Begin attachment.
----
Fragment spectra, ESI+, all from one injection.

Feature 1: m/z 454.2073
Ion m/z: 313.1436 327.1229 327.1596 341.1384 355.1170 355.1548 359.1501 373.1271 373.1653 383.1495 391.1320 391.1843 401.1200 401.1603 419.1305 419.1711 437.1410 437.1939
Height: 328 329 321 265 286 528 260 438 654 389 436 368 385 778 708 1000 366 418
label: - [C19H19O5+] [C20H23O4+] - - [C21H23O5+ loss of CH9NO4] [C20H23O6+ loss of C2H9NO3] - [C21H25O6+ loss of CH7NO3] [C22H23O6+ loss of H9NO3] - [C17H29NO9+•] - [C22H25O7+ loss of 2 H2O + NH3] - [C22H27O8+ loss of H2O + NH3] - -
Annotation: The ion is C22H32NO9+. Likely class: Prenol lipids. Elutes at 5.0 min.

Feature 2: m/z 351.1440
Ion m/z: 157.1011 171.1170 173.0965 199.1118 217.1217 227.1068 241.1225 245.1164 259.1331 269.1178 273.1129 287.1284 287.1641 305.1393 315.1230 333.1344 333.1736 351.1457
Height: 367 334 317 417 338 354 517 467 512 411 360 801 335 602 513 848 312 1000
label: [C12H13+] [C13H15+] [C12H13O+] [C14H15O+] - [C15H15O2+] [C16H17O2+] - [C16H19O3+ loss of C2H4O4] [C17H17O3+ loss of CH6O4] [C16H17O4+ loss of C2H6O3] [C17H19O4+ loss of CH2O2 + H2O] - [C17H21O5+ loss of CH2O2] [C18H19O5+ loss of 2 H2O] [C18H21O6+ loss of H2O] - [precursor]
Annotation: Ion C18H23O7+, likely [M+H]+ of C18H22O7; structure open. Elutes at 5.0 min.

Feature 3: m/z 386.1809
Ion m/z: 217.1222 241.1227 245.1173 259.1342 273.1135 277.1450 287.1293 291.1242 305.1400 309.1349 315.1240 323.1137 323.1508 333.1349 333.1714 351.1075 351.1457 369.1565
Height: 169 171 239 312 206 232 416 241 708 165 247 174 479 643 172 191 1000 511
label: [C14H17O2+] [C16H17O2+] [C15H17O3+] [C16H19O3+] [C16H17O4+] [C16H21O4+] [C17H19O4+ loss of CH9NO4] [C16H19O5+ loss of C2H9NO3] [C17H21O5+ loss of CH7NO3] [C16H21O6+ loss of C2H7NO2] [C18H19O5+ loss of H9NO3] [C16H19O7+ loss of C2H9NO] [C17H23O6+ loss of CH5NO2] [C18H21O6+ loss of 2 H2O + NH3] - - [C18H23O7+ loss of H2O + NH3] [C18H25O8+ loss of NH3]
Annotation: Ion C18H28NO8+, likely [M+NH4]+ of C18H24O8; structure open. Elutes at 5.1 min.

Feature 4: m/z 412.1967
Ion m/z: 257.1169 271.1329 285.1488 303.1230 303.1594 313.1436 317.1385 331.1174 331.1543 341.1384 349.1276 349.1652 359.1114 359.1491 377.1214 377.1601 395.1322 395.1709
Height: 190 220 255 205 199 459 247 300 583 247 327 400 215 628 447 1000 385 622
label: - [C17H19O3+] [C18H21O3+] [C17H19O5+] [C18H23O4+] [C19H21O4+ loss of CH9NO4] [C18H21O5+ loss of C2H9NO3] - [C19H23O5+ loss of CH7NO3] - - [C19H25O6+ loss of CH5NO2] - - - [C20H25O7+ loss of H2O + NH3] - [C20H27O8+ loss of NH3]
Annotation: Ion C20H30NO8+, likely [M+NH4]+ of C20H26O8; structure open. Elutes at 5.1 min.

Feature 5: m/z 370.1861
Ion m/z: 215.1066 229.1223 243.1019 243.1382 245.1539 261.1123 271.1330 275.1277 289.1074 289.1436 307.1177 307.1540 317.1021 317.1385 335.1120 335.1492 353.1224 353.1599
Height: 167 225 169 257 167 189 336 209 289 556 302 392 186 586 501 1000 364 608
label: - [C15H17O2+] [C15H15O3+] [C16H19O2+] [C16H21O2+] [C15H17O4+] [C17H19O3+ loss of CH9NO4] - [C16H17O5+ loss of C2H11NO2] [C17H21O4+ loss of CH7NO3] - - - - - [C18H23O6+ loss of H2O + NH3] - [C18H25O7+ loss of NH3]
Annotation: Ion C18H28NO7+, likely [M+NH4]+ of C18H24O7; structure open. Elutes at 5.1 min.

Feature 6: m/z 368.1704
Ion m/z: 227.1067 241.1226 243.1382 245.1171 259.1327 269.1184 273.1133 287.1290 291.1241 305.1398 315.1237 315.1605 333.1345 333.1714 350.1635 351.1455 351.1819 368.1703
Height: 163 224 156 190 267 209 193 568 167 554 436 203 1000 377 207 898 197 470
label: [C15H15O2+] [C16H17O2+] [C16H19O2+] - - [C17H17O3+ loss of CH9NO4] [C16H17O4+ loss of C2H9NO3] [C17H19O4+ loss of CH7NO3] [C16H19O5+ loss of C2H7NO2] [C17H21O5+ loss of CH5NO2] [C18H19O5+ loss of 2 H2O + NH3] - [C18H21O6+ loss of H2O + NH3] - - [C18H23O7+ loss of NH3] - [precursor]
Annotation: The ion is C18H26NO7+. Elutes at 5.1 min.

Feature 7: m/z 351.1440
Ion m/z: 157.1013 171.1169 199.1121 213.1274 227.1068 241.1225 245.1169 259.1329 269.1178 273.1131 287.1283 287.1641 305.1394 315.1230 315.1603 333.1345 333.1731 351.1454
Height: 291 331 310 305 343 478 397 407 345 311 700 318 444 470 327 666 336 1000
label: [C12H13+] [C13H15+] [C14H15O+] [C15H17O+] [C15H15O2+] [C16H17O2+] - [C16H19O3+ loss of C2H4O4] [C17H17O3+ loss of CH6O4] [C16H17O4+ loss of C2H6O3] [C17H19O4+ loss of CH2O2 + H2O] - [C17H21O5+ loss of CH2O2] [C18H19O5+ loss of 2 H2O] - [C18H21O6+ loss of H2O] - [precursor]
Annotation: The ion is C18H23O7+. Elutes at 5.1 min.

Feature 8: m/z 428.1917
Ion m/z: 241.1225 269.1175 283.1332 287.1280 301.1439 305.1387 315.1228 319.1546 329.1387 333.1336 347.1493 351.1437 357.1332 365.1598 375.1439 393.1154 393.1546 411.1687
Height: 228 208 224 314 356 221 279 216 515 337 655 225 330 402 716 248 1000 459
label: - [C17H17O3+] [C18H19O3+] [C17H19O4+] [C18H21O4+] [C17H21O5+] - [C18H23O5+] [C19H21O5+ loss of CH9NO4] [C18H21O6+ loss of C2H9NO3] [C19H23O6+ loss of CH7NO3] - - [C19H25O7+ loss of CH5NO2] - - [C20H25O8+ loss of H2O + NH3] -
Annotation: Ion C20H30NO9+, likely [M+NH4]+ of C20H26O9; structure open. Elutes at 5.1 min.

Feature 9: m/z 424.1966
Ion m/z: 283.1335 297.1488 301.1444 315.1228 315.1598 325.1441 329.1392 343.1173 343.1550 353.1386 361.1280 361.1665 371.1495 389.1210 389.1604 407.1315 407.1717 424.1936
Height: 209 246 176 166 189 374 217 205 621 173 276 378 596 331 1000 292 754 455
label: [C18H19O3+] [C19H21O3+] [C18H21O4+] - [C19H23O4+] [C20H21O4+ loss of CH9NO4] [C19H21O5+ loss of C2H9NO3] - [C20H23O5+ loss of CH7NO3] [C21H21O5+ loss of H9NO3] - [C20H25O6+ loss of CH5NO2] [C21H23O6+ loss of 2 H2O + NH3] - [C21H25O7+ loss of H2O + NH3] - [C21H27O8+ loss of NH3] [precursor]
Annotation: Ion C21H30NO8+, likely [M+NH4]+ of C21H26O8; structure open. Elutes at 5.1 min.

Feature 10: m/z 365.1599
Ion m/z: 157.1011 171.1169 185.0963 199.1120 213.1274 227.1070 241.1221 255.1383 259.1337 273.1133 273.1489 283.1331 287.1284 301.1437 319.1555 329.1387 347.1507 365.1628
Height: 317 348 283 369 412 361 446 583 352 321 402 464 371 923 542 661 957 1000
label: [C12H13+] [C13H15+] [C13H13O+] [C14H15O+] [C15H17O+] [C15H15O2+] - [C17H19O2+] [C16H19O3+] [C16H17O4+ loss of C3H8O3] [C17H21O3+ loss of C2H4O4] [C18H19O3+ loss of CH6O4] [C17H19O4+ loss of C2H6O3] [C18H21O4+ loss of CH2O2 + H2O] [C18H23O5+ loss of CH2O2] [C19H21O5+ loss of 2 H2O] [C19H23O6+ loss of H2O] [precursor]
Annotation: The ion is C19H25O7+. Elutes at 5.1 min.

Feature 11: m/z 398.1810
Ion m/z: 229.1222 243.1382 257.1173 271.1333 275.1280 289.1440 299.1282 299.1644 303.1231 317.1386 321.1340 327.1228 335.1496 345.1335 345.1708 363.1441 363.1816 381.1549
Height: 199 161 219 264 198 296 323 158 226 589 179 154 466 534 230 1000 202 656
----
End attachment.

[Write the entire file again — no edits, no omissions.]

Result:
Fragment spectra, ESI+, all from one injection.

Feature 1: m/z 454.2073
Ion m/z: 313.1436 327.1229 327.1596 341.1384 355.1170 355.1548 359.1501 373.1271 373.1653 383.1495 391.1320 391.1843 401.1200 401.1603 419.1305 419.1711 437.1410 437.1939
Height: 328 329 321 265 286 528 260 438 654 389 436 368 385 778 708 1000 366 418
label: - [C19H19O5+] [C20H23O4+] - - [C21H23O5+ loss of CH9NO4] [C20H23O6+ loss of C2H9NO3] - [C21H25O6+ loss of CH7NO3] [C22H23O6+ loss of H9NO3] - [C17H29NO9+•] - [C22H25O7+ loss of 2 H2O + NH3] - [C22H27O8+ loss of H2O + NH3] - -
Annotation: The ion is C22H32NO9+. Likely class: Prenol lipids. Elutes at 5.0 min.

Feature 2: m/z 351.1440
Ion m/z: 157.1011 171.1170 173.0965 199.1118 217.1217 227.1068 241.1225 245.1164 259.1331 269.1178 273.1129 287.1284 287.1641 305.1393 315.1230 333.1344 333.1736 351.1457
Height: 367 334 317 417 338 354 517 467 512 411 360 801 335 602 513 848 312 1000
label: [C12H13+] [C13H15+] [C12H13O+] [C14H15O+] - [C15H15O2+] [C16H17O2+] - [C16H19O3+ loss of C2H4O4] [C17H17O3+ loss of CH6O4] [C16H17O4+ loss of C2H6O3] [C17H19O4+ loss of CH2O2 + H2O] - [C17H21O5+ loss of CH2O2] [C18H19O5+ loss of 2 H2O] [C18H21O6+ loss of H2O] - [precursor]
Annotation: Ion C18H23O7+, likely [M+H]+ of C18H22O7; structure open. Elutes at 5.0 min.

Feature 3: m/z 386.1809
Ion m/z: 217.1222 241.1227 245.1173 259.1342 273.1135 277.1450 287.1293 291.1242 305.1400 309.1349 315.1240 323.1137 323.1508 333.1349 333.1714 351.1075 351.1457 369.1565
Height: 169 171 239 312 206 232 416 241 708 165 247 174 479 643 172 191 1000 511
label: [C14H17O2+] [C16H17O2+] [C15H17O3+] [C16H19O3+] [C16H17O4+] [C16H21O4+] [C17H19O4+ loss of CH9NO4] [C16H19O5+ loss of C2H9NO3] [C17H21O5+ loss of CH7NO3] [C16H21O6+ loss of C2H7NO2] [C18H19O5+ loss of H9NO3] [C16H19O7+ loss of C2H9NO] [C17H23O6+ loss of CH5NO2] [C18H21O6+ loss of 2 H2O + NH3] - - [C18H23O7+ loss of H2O + NH3] [C18H25O8+ loss of NH3]
Annotation: Ion C18H28NO8+, likely [M+NH4]+ of C18H24O8; structure open. Elutes at 5.1 min.

Feature 4: m/z 412.1967
Ion m/z: 257.1169 271.1329 285.1488 303.1230 303.1594 313.1436 317.1385 331.1174 331.1543 341.1384 349.1276 349.1652 359.1114 359.1491 377.1214 377.1601 395.1322 395.1709
Height: 190 220 255 205 199 459 247 300 583 247 327 400 215 628 447 1000 385 622
label: - [C17H19O3+] [C18H21O3+] [C17H19O5+] [C18H23O4+] [C19H21O4+ loss of CH9NO4] [C18H21O5+ loss of C2H9NO3] - [C19H23O5+ loss of CH7NO3] - - [C19H25O6+ loss of CH5NO2] - - - [C20H25O7+ loss of H2O + NH3] - [C20H27O8+ loss of NH3]
Annotation: Ion C20H30NO8+, likely [M+NH4]+ of C20H26O8; structure open. Elutes at 5.1 min.

Feature 5: m/z 370.1861
Ion m/z: 215.1066 229.1223 243.1019 243.1382 245.1539 261.1123 271.1330 275.1277 289.1074 289.1436 307.1177 307.1540 317.1021 317.1385 335.1120 335.1492 353.1224 353.1599
Height: 167 225 169 257 167 189 336 209 289 556 302 392 186 586 501 1000 364 608
label: - [C15H17O2+] [C15H15O3+] [C16H19O2+] [C16H21O2+] [C15H17O4+] [C17H19O3+ loss of CH9NO4] - [C16H17O5+ loss of C2H11NO2] [C17H21O4+ loss of CH7NO3] - - - - - [C18H23O6+ loss of H2O + NH3] - [C18H25O7+ loss of NH3]
Annotation: Ion C18H28NO7+, likely [M+NH4]+ of C18H24O7; structure open. Elutes at 5.1 min.

Feature 6: m/z 368.1704
Ion m/z: 227.1067 241.1226 243.1382 245.1171 259.1327 269.1184 273.1133 287.1290 291.1241 305.1398 315.1237 315.1605 333.1345 333.1714 350.1635 351.1455 351.1819 368.1703
Height: 163 224 156 190 267 209 193 568 167 554 436 203 1000 377 207 898 197 470
label: [C15H15O2+] [C16H17O2+] [C16H19O2+] - - [C17H17O3+ loss of CH9NO4] [C16H17O4+ loss of C2H9NO3] [C17H19O4+ loss of CH7NO3] [C16H19O5+ loss of C2H7NO2] [C17H21O5+ loss of CH5NO2] [C18H19O5+ loss of 2 H2O + NH3] - [C18H21O6+ loss of H2O + NH3] - - [C18H23O7+ loss of NH3] - [precursor]
Annotation: The ion is C18H26NO7+. Elutes at 5.1 min.

Feature 7: m/z 351.1440
Ion m/z: 157.1013 171.1169 199.1121 213.1274 227.1068 241.1225 245.1169 259.1329 269.1178 273.1131 287.1283 287.1641 305.1394 315.1230 315.1603 333.1345 333.1731 351.1454
Height: 291 331 310 305 343 478 397 407 345 311 700 318 444 470 327 666 336 1000
label: [C12H13+] [C13H15+] [C14H15O+] [C15H17O+] [C15H15O2+] [C16H17O2+] - [C16H19O3+ loss of C2H4O4] [C17H17O3+ loss of CH6O4] [C16H17O4+ loss of C2H6O3] [C17H19O4+ loss of CH2O2 + H2O] - [C17H21O5+ loss of CH2O2] [C18H19O5+ loss of 2 H2O] - [C18H21O6+ loss of H2O] - [precursor]
Annotation: The ion is C18H23O7+. Elutes at 5.1 min.

Feature 8: m/z 428.1917
Ion m/z: 241.1225 269.1175 283.1332 287.1280 301.1439 305.1387 315.1228 319.1546 329.1387 333.1336 347.1493 351.1437 357.1332 365.1598 375.1439 393.1154 393.1546 411.1687
Height: 228 208 224 314 356 221 279 216 515 337 655 225 330 402 716 248 1000 459
label: - [C17H17O3+] [C18H19O3+] [C17H19O4+] [C18H21O4+] [C17H21O5+] - [C18H23O5+] [C19H21O5+ loss of CH9NO4] [C18H21O6+ loss of C2H9NO3] [C19H23O6+ loss of CH7NO3] - - [C19H25O7+ loss of CH5NO2] - - [C20H25O8+ loss of H2O + NH3] -
Annotation: Ion C20H30NO9+, likely [M+NH4]+ of C20H26O9; structure open. Elutes at 5.1 min.

Feature 9: m/z 424.1966
Ion m/z: 283.1335 297.1488 301.1444 315.1228 315.1598 325.1441 329.1392 343.1173 343.1550 353.1386 361.1280 361.1665 371.1495 389.1210 389.1604 407.1315 407.1717 424.1936
Height: 209 246 176 166 189 374 217 205 621 173 276 378 596 331 1000 292 754 455
label: [C18H19O3+] [C19H21O3+] [C18H21O4+] - [C19H23O4+] [C20H21O4+ loss of CH9NO4] [C19H21O5+ loss of C2H9NO3] - [C20H23O5+ loss of CH7NO3] [C21H21O5+ loss of H9NO3] - [C20H25O6+ loss of CH5NO2] [C21H23O6+ loss of 2 H2O + NH3] - [C21H25O7+ loss of H2O + NH3] - [C21H27O8+ loss of NH3] [precursor]
Annotation: Ion C21H30NO8+, likely [M+NH4]+ of C21H26O8; structure open. Elutes at 5.1 min.

Feature 10: m/z 365.1599
Ion m/z: 157.1011 171.1169 185.0963 199.1120 213.1274 227.1070 241.1221 255.1383 259.1337 273.1133 273.1489 283.1331 287.1284 301.1437 319.1555 329.1387 347.1507 365.1628
Height: 317 348 283 369 412 361 446 583 352 321 402 464 371 923 542 661 957 1000
label: [C12H13+] [C13H15+] [C13H13O+] [C14H15O+] [C15H17O+] [C15H15O2+] - [C17H19O2+] [C16H19O3+] [C16H17O4+ loss of C3H8O3] [C17H21O3+ loss of C2H4O4] [C18H19O3+ loss of CH6O4] [C17H19O4+ loss of C2H6O3] [C18H21O4+ loss of CH2O2 + H2O] [C18H23O5+ loss of CH2O2] [C19H21O5+ loss of 2 H2O] [C19H23O6+ loss of H2O] [precursor]
Annotation: The ion is C19H25O7+. Elutes at 5.1 min.

Feature 11: m/z 398.1810
Ion m/z: 229.1222 243.1382 257.1173 271.1333 275.1280 289.1440 299.1282 299.1644 303.1231 317.1386 321.1340 327.1228 335.1496 345.1335 345.1708 363.1441 363.1816 381.1549
Height: 199 161 219 264 198 296 323 158 226 589 179 154 466 534 230 1000 202 656